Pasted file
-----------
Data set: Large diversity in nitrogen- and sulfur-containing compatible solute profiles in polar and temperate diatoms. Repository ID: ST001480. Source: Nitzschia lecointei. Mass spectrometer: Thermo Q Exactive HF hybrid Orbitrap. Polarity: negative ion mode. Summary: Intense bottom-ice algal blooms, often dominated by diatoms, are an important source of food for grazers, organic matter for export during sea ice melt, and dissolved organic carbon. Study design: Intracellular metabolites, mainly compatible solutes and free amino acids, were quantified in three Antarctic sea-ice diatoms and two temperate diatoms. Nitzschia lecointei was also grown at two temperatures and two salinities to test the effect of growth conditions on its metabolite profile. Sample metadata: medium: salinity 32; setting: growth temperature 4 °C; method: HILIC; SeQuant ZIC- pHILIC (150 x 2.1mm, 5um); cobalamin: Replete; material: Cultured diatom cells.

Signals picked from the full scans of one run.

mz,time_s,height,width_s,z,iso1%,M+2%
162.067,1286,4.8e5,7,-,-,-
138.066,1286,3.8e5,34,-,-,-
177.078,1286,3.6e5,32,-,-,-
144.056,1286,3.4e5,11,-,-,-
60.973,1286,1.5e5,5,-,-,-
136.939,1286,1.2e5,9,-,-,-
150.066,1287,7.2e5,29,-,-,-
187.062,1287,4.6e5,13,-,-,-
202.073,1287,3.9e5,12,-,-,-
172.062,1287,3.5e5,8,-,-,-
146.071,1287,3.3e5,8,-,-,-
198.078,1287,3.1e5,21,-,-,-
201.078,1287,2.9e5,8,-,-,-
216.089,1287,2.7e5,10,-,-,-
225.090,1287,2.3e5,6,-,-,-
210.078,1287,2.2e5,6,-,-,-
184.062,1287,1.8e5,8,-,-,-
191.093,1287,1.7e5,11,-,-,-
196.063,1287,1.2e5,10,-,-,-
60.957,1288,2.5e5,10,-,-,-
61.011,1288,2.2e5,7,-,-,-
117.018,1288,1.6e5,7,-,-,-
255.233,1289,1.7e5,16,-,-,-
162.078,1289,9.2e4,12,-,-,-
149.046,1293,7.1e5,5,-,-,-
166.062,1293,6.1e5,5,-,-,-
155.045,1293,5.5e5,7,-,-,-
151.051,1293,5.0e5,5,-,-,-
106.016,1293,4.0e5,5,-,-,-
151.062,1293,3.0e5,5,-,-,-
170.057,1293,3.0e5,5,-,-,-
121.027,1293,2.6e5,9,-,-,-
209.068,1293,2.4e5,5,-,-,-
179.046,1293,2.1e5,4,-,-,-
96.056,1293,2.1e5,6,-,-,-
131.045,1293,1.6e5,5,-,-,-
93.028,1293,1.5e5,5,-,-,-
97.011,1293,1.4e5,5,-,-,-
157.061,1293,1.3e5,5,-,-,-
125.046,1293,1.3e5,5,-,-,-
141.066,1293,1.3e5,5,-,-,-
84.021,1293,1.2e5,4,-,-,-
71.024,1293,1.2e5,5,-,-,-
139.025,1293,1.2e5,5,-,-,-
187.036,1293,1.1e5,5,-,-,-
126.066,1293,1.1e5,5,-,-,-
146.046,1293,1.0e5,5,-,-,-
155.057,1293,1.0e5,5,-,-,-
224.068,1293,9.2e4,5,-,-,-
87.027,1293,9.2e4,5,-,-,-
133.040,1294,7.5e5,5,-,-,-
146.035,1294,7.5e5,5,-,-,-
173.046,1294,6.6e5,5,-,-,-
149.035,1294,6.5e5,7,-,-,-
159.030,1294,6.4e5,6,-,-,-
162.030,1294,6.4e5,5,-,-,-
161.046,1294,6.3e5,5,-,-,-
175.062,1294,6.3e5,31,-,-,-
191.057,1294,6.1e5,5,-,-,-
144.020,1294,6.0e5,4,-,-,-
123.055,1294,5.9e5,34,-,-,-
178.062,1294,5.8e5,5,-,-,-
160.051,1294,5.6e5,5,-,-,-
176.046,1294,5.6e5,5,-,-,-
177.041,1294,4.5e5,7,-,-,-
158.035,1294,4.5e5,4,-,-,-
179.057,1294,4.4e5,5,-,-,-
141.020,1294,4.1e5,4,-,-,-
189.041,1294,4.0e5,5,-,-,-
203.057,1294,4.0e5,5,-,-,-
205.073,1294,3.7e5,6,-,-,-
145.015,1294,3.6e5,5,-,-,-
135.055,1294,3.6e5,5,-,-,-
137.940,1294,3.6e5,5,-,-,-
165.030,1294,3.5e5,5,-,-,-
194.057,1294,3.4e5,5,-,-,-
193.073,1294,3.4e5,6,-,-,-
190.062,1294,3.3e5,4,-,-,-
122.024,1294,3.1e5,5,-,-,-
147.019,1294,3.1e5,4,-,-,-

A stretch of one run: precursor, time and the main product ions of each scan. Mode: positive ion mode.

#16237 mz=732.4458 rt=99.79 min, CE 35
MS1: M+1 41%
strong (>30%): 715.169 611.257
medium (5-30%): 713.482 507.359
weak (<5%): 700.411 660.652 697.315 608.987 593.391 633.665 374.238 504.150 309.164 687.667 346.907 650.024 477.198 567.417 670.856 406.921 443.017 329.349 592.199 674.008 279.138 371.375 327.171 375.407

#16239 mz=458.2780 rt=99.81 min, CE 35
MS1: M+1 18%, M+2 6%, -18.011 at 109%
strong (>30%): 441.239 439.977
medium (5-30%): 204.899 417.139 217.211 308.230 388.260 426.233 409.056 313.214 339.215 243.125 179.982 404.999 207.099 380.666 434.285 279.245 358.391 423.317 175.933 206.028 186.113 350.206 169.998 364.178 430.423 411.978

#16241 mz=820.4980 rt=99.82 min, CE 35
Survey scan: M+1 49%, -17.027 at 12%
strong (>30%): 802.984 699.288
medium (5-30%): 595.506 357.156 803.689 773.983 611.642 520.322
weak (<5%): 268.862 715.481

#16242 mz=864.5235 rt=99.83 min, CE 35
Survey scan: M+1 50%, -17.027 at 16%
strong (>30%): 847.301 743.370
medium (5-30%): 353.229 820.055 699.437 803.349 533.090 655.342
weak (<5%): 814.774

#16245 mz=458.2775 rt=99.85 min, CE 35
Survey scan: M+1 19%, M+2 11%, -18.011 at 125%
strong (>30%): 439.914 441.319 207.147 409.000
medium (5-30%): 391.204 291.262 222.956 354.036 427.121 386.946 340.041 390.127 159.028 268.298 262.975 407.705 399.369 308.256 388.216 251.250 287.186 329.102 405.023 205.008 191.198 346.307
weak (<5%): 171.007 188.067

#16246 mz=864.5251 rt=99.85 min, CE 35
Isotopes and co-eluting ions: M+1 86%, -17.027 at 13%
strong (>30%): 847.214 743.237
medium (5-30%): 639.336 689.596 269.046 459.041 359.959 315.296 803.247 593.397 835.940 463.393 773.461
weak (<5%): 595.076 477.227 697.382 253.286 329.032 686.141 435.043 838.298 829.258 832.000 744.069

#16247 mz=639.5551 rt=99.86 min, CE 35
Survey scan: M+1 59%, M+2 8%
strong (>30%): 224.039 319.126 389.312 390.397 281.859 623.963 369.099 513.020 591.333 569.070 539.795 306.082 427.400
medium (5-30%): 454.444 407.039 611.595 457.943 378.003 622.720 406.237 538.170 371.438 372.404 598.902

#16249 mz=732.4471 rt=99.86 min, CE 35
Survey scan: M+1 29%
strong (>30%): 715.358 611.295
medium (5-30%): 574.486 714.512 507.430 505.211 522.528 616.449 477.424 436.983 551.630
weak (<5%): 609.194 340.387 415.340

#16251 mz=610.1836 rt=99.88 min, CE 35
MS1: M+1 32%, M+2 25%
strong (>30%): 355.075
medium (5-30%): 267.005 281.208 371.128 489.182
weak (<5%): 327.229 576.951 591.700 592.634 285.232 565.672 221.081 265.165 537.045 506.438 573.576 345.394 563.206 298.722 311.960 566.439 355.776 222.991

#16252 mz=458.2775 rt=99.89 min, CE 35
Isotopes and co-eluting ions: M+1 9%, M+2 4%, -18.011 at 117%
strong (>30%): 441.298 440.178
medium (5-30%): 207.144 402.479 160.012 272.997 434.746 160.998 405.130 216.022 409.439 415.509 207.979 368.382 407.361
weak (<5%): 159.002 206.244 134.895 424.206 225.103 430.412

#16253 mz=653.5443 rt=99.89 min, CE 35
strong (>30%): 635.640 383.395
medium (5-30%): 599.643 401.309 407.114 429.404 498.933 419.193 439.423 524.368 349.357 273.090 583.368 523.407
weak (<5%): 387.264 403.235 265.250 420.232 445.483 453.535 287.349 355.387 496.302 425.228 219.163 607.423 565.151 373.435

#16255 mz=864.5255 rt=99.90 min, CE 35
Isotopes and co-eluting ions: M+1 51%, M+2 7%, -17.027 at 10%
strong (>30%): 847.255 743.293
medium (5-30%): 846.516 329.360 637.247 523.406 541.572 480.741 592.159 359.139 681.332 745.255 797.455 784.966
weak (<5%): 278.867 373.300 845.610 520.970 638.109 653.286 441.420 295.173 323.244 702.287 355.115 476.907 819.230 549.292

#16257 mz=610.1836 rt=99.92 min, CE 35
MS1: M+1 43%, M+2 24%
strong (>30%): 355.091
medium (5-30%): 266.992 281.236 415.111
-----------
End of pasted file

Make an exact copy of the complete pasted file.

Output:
Data set: Large diversity in nitrogen- and sulfur-containing compatible solute profiles in polar and temperate diatoms. Repository ID: ST001480. Source: Nitzschia lecointei. Mass spectrometer: Thermo Q Exactive HF hybrid Orbitrap. Polarity: negative ion mode. Summary: Intense bottom-ice algal blooms, often dominated by diatoms, are an important source of food for grazers, organic matter for export during sea ice melt, and dissolved organic carbon. Study design: Intracellular metabolites, mainly compatible solutes and free amino acids, were quantified in three Antarctic sea-ice diatoms and two temperate diatoms. Nitzschia lecointei was also grown at two temperatures and two salinities to test the effect of growth conditions on its metabolite profile. Sample metadata: medium: salinity 32; setting: growth temperature 4 °C; method: HILIC; SeQuant ZIC- pHILIC (150 x 2.1mm, 5um); cobalamin: Replete; material: Cultured diatom cells.

Signals picked from the full scans of one run.

mz,time_s,height,width_s,z,iso1%,M+2%
162.067,1286,4.8e5,7,-,-,-
138.066,1286,3.8e5,34,-,-,-
177.078,1286,3.6e5,32,-,-,-
144.056,1286,3.4e5,11,-,-,-
60.973,1286,1.5e5,5,-,-,-
136.939,1286,1.2e5,9,-,-,-
150.066,1287,7.2e5,29,-,-,-
187.062,1287,4.6e5,13,-,-,-
202.073,1287,3.9e5,12,-,-,-
172.062,1287,3.5e5,8,-,-,-
146.071,1287,3.3e5,8,-,-,-
198.078,1287,3.1e5,21,-,-,-
201.078,1287,2.9e5,8,-,-,-
216.089,1287,2.7e5,10,-,-,-
225.090,1287,2.3e5,6,-,-,-
210.078,1287,2.2e5,6,-,-,-
184.062,1287,1.8e5,8,-,-,-
191.093,1287,1.7e5,11,-,-,-
196.063,1287,1.2e5,10,-,-,-
60.957,1288,2.5e5,10,-,-,-
61.011,1288,2.2e5,7,-,-,-
117.018,1288,1.6e5,7,-,-,-
255.233,1289,1.7e5,16,-,-,-
162.078,1289,9.2e4,12,-,-,-
149.046,1293,7.1e5,5,-,-,-
166.062,1293,6.1e5,5,-,-,-
155.045,1293,5.5e5,7,-,-,-
151.051,1293,5.0e5,5,-,-,-
106.016,1293,4.0e5,5,-,-,-
151.062,1293,3.0e5,5,-,-,-
170.057,1293,3.0e5,5,-,-,-
121.027,1293,2.6e5,9,-,-,-
209.068,1293,2.4e5,5,-,-,-
179.046,1293,2.1e5,4,-,-,-
96.056,1293,2.1e5,6,-,-,-
131.045,1293,1.6e5,5,-,-,-
93.028,1293,1.5e5,5,-,-,-
97.011,1293,1.4e5,5,-,-,-
157.061,1293,1.3e5,5,-,-,-
125.046,1293,1.3e5,5,-,-,-
141.066,1293,1.3e5,5,-,-,-
84.021,1293,1.2e5,4,-,-,-
71.024,1293,1.2e5,5,-,-,-
139.025,1293,1.2e5,5,-,-,-
187.036,1293,1.1e5,5,-,-,-
126.066,1293,1.1e5,5,-,-,-
146.046,1293,1.0e5,5,-,-,-
155.057,1293,1.0e5,5,-,-,-
224.068,1293,9.2e4,5,-,-,-
87.027,1293,9.2e4,5,-,-,-
133.040,1294,7.5e5,5,-,-,-
146.035,1294,7.5e5,5,-,-,-
173.046,1294,6.6e5,5,-,-,-
149.035,1294,6.5e5,7,-,-,-
159.030,1294,6.4e5,6,-,-,-
162.030,1294,6.4e5,5,-,-,-
161.046,1294,6.3e5,5,-,-,-
175.062,1294,6.3e5,31,-,-,-
191.057,1294,6.1e5,5,-,-,-
144.020,1294,6.0e5,4,-,-,-
123.055,1294,5.9e5,34,-,-,-
178.062,1294,5.8e5,5,-,-,-
160.051,1294,5.6e5,5,-,-,-
176.046,1294,5.6e5,5,-,-,-
177.041,1294,4.5e5,7,-,-,-
158.035,1294,4.5e5,4,-,-,-
179.057,1294,4.4e5,5,-,-,-
141.020,1294,4.1e5,4,-,-,-
189.041,1294,4.0e5,5,-,-,-
203.057,1294,4.0e5,5,-,-,-
205.073,1294,3.7e5,6,-,-,-
145.015,1294,3.6e5,5,-,-,-
135.055,1294,3.6e5,5,-,-,-
137.940,1294,3.6e5,5,-,-,-
165.030,1294,3.5e5,5,-,-,-
194.057,1294,3.4e5,5,-,-,-
193.073,1294,3.4e5,6,-,-,-
190.062,1294,3.3e5,4,-,-,-
122.024,1294,3.1e5,5,-,-,-
147.019,1294,3.1e5,4,-,-,-

A stretch of one run: precursor, time and the main product ions of each scan. Mode: positive ion mode.

#16237 mz=732.4458 rt=99.79 min, CE 35
MS1: M+1 41%
strong (>30%): 715.169 611.257
medium (5-30%): 713.482 507.359
weak (<5%): 700.411 660.652 697.315 608.987 593.391 633.665 374.238 504.150 309.164 687.667 346.907 650.024 477.198 567.417 670.856 406.921 443.017 329.349 592.199 674.008 279.138 371.375 327.171 375.407

#16239 mz=458.2780 rt=99.81 min, CE 35
MS1: M+1 18%, M+2 6%, -18.011 at 109%
strong (>30%): 441.239 439.977
medium (5-30%): 204.899 417.139 217.211 308.230 388.260 426.233 409.056 313.214 339.215 243.125 179.982 404.999 207.099 380.666 434.285 279.245 358.391 423.317 175.933 206.028 186.113 350.206 169.998 364.178 430.423 411.978

#16241 mz=820.4980 rt=99.82 min, CE 35
Survey scan: M+1 49%, -17.027 at 12%
strong (>30%): 802.984 699.288
medium (5-30%): 595.506 357.156 803.689 773.983 611.642 520.322
weak (<5%): 268.862 715.481

#16242 mz=864.5235 rt=99.83 min, CE 35
Survey scan: M+1 50%, -17.027 at 16%
strong (>30%): 847.301 743.370
medium (5-30%): 353.229 820.055 699.437 803.349 533.090 655.342
weak (<5%): 814.774

#16245 mz=458.2775 rt=99.85 min, CE 35
Survey scan: M+1 19%, M+2 11%, -18.011 at 125%
strong (>30%): 439.914 441.319 207.147 409.000
medium (5-30%): 391.204 291.262 222.956 354.036 427.121 386.946 340.041 390.127 159.028 268.298 262.975 407.705 399.369 308.256 388.216 251.250 287.186 329.102 405.023 205.008 191.198 346.307
weak (<5%): 171.007 188.067

#16246 mz=864.5251 rt=99.85 min, CE 35
Isotopes and co-eluting ions: M+1 86%, -17.027 at 13%
strong (>30%): 847.214 743.237
medium (5-30%): 639.336 689.596 269.046 459.041 359.959 315.296 803.247 593.397 835.940 463.393 773.461
weak (<5%): 595.076 477.227 697.382 253.286 329.032 686.141 435.043 838.298 829.258 832.000 744.069

#16247 mz=639.5551 rt=99.86 min, CE 35
Survey scan: M+1 59%, M+2 8%
strong (>30%): 224.039 319.126 389.312 390.397 281.859 623.963 369.099 513.020 591.333 569.070 539.795 306.082 427.400
medium (5-30%): 454.444 407.039 611.595 457.943 378.003 622.720 406.237 538.170 371.438 372.404 598.902

#16249 mz=732.4471 rt=99.86 min, CE 35
Survey scan: M+1 29%
strong (>30%): 715.358 611.295
medium (5-30%): 574.486 714.512 507.430 505.211 522.528 616.449 477.424 436.983 551.630
weak (<5%): 609.194 340.387 415.340

#16251 mz=610.1836 rt=99.88 min, CE 35
MS1: M+1 32%, M+2 25%
strong (>30%): 355.075
medium (5-30%): 267.005 281.208 371.128 489.182
weak (<5%): 327.229 576.951 591.700 592.634 285.232 565.672 221.081 265.165 537.045 506.438 573.576 345.394 563.206 298.722 311.960 566.439 355.776 222.991

#16252 mz=458.2775 rt=99.89 min, CE 35
Isotopes and co-eluting ions: M+1 9%, M+2 4%, -18.011 at 117%
strong (>30%): 441.298 440.178
medium (5-30%): 207.144 402.479 160.012 272.997 434.746 160.998 405.130 216.022 409.439 415.509 207.979 368.382 407.361
weak (<5%): 159.002 206.244 134.895 424.206 225.103 430.412

#16253 mz=653.5443 rt=99.89 min, CE 35
strong (>30%): 635.640 383.395
medium (5-30%): 599.643 401.309 407.114 429.404 498.933 419.193 439.423 524.368 349.357 273.090 583.368 523.407
weak (<5%): 387.264 403.235 265.250 420.232 445.483 453.535 287.349 355.387 496.302 425.228 219.163 607.423 565.151 373.435

#16255 mz=864.5255 rt=99.90 min, CE 35
Isotopes and co-eluting ions: M+1 51%, M+2 7%, -17.027 at 10%
strong (>30%): 847.255 743.293
medium (5-30%): 846.516 329.360 637.247 523.406 541.572 480.741 592.159 359.139 681.332 745.255 797.455 784.966
weak (<5%): 278.867 373.300 845.610 520.970 638.109 653.286 441.420 295.173 323.244 702.287 355.115 476.907 819.230 549.292

#16257 mz=610.1836 rt=99.92 min, CE 35
MS1: M+1 43%, M+2 24%
strong (>30%): 355.091
medium (5-30%): 266.992 281.236 415.111